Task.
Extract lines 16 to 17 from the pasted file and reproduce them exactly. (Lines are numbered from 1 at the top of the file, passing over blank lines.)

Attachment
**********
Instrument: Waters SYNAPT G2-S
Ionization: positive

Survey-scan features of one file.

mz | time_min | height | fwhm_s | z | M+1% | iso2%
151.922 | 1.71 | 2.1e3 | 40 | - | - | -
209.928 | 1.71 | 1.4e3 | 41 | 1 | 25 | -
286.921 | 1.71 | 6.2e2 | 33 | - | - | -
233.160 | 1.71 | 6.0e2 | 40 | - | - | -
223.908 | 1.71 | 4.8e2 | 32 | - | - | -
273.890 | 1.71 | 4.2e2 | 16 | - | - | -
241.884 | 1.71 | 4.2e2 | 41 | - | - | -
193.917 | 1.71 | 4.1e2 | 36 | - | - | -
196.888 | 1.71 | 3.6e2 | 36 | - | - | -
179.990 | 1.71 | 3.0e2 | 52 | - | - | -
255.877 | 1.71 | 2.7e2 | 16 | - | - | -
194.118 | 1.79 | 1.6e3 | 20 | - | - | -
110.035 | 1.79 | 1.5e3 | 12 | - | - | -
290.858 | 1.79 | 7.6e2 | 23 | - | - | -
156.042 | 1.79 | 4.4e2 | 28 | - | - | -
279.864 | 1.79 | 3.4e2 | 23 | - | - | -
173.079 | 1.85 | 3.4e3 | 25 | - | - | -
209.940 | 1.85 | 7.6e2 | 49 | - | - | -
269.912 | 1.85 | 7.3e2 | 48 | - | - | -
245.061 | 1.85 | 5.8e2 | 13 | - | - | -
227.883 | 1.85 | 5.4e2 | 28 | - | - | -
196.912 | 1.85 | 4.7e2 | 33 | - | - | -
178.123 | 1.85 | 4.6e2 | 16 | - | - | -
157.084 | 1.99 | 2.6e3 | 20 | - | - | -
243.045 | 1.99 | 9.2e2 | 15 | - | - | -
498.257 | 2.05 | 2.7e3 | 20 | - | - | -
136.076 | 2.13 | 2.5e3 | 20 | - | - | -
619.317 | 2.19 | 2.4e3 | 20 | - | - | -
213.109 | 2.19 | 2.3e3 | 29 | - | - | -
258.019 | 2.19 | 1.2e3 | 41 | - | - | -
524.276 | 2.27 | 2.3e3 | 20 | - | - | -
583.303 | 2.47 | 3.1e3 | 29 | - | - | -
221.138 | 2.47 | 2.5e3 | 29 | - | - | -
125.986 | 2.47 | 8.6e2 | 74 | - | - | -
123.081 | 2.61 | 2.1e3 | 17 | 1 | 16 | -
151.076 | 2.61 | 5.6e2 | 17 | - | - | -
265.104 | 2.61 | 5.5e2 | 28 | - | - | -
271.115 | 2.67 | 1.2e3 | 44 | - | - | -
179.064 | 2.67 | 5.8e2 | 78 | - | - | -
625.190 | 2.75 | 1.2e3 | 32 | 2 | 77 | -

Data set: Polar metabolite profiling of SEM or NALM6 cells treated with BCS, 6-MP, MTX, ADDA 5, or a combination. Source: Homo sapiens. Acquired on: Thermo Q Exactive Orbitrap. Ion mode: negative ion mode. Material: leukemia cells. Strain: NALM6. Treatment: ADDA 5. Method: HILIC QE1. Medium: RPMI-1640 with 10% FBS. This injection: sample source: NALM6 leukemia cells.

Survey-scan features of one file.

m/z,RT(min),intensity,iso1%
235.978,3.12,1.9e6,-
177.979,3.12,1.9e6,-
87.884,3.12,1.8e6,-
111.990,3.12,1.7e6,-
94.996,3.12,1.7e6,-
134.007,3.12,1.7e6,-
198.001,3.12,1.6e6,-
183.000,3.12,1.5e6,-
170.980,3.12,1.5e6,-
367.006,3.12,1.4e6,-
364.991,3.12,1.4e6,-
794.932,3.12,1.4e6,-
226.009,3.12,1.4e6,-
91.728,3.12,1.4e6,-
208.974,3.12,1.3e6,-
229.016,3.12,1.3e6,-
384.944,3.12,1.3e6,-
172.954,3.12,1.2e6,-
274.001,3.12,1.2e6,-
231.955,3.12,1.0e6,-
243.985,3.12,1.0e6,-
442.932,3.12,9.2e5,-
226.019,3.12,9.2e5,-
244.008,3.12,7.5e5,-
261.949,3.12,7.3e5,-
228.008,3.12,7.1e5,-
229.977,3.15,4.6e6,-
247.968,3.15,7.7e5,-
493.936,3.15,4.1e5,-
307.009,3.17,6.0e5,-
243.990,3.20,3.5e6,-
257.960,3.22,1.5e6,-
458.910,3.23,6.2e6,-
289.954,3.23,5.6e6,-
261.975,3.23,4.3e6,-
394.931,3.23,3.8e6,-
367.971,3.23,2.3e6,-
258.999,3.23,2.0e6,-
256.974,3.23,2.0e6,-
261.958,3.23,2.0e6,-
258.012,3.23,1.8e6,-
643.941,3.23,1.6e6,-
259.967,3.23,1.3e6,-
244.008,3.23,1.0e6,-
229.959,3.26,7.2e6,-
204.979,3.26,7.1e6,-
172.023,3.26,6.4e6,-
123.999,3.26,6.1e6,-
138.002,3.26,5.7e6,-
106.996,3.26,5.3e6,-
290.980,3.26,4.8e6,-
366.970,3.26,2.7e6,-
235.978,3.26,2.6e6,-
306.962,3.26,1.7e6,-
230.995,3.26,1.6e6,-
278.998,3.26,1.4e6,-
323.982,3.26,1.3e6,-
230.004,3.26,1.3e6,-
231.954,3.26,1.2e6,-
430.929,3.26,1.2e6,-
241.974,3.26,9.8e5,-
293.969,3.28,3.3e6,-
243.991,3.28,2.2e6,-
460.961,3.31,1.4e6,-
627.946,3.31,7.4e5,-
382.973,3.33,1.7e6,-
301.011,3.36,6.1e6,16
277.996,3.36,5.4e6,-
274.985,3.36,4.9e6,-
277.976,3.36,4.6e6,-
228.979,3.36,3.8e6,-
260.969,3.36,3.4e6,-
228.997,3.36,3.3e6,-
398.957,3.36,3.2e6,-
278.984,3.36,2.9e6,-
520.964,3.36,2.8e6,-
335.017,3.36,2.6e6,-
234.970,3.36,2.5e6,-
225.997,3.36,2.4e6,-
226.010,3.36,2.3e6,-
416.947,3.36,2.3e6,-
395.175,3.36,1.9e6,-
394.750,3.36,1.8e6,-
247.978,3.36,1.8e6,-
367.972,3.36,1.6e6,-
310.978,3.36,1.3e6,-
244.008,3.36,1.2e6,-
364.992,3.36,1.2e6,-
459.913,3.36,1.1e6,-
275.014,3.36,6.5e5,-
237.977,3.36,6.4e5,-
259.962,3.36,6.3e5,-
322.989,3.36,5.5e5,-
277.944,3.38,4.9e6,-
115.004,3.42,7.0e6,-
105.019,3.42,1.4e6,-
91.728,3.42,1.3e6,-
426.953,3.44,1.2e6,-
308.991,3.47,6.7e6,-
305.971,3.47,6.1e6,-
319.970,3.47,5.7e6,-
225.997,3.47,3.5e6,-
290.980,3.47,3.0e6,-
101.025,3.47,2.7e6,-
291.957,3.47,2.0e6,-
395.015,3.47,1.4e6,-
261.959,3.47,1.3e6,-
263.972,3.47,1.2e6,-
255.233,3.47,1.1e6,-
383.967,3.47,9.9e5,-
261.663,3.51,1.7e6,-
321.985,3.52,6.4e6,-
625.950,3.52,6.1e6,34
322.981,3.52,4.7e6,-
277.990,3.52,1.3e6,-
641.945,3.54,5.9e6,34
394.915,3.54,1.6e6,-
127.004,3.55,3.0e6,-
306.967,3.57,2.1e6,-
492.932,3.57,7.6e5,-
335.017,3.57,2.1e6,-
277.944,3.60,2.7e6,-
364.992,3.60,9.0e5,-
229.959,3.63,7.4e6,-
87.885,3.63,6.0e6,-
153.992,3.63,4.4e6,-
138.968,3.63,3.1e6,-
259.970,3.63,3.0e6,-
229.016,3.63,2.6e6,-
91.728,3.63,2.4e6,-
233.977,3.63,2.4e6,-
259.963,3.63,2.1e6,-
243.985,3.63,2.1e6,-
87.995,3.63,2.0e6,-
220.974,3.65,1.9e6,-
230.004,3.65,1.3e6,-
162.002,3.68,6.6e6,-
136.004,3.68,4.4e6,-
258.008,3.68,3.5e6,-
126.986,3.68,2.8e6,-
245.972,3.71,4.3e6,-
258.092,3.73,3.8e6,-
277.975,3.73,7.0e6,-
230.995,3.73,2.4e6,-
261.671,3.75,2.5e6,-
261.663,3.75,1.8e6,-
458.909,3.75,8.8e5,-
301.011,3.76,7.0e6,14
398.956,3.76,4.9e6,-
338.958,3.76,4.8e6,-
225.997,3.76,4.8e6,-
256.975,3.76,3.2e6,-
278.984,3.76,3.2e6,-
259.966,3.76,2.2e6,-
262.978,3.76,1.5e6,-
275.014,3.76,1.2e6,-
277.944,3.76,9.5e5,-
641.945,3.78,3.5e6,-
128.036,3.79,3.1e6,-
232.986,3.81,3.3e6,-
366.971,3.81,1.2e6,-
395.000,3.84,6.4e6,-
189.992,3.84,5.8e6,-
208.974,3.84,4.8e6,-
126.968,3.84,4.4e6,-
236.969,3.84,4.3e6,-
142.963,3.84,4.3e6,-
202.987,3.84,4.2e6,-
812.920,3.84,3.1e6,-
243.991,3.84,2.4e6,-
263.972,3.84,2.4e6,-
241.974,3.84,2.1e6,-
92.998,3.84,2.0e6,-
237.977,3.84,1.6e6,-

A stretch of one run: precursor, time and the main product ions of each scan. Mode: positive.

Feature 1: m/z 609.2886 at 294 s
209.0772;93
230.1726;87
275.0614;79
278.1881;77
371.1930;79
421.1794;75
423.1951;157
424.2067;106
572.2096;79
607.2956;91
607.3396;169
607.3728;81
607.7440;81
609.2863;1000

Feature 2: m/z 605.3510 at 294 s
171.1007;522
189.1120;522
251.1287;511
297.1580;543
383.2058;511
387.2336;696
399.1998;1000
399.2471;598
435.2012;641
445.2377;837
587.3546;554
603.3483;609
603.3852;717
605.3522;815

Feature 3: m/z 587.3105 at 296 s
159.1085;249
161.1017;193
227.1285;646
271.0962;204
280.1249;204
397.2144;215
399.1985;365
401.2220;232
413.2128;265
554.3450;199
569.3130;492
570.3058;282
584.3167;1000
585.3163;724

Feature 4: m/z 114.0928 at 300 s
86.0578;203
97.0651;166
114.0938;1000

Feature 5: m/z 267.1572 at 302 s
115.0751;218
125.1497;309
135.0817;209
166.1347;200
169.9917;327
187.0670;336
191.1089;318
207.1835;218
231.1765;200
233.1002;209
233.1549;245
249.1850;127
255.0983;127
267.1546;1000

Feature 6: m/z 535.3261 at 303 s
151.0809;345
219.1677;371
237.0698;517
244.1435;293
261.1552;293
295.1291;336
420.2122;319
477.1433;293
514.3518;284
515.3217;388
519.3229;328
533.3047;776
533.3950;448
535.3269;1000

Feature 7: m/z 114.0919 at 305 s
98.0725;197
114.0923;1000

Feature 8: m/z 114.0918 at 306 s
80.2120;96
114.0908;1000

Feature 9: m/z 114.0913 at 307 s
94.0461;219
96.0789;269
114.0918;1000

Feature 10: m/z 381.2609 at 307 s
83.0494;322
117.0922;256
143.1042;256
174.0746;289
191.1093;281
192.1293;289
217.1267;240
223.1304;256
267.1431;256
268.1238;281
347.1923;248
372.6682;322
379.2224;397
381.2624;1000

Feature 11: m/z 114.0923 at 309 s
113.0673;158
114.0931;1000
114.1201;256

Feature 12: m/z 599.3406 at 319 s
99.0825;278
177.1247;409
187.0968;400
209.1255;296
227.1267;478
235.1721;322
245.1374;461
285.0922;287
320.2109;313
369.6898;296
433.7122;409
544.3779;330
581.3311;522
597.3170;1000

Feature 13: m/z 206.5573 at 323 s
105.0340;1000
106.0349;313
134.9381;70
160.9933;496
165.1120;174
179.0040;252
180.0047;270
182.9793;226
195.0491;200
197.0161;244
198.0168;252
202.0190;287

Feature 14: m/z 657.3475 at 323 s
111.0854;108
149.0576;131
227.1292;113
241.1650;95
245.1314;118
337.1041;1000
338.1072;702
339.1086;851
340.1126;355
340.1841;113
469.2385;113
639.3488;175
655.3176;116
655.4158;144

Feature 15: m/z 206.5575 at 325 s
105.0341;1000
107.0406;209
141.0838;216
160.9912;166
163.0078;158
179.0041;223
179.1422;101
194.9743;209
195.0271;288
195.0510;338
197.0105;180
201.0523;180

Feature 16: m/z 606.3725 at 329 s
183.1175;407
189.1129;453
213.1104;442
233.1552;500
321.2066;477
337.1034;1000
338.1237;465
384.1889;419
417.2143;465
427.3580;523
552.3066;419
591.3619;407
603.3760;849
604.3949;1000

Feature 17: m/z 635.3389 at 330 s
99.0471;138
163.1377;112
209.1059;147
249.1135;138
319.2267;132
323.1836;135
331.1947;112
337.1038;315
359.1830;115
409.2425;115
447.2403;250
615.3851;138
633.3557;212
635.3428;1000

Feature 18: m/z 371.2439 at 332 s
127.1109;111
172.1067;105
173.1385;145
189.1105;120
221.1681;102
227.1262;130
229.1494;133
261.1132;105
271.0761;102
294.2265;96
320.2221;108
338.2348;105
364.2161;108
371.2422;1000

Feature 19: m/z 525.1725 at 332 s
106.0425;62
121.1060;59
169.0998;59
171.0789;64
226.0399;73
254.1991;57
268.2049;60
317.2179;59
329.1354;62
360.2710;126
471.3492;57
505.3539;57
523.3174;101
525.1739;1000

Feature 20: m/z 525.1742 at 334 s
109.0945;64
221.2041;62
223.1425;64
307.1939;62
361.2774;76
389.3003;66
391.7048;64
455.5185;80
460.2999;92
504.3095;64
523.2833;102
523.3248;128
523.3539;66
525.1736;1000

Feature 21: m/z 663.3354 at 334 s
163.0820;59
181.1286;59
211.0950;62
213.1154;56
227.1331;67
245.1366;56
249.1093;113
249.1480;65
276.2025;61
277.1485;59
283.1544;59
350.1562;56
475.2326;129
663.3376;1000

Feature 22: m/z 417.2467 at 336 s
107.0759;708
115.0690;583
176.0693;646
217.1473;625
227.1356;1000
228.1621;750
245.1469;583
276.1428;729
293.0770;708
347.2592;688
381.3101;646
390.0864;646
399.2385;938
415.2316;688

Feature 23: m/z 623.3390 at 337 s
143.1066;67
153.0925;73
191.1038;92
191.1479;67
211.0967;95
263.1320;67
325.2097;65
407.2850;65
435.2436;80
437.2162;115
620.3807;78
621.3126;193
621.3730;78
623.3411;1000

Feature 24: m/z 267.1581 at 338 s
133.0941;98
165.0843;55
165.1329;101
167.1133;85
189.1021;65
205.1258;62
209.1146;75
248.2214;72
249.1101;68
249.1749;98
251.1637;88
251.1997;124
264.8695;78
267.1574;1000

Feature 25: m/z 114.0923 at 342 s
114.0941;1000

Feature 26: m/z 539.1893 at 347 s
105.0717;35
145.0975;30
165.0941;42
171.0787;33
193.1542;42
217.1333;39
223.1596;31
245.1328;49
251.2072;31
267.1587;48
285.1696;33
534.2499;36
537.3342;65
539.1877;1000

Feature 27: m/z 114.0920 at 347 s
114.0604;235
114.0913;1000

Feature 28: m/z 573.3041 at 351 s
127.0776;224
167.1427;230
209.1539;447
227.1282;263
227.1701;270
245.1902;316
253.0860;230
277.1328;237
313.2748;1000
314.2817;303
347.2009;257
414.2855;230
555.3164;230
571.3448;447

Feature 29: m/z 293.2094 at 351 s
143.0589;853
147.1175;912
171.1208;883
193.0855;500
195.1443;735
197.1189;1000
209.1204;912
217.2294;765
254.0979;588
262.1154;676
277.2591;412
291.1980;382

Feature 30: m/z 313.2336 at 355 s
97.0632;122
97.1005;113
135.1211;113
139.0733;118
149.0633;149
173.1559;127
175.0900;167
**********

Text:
194.118 | 1.79 | 1.6e3 | 20 | - | - | -
110.035 | 1.79 | 1.5e3 | 12 | - | - | -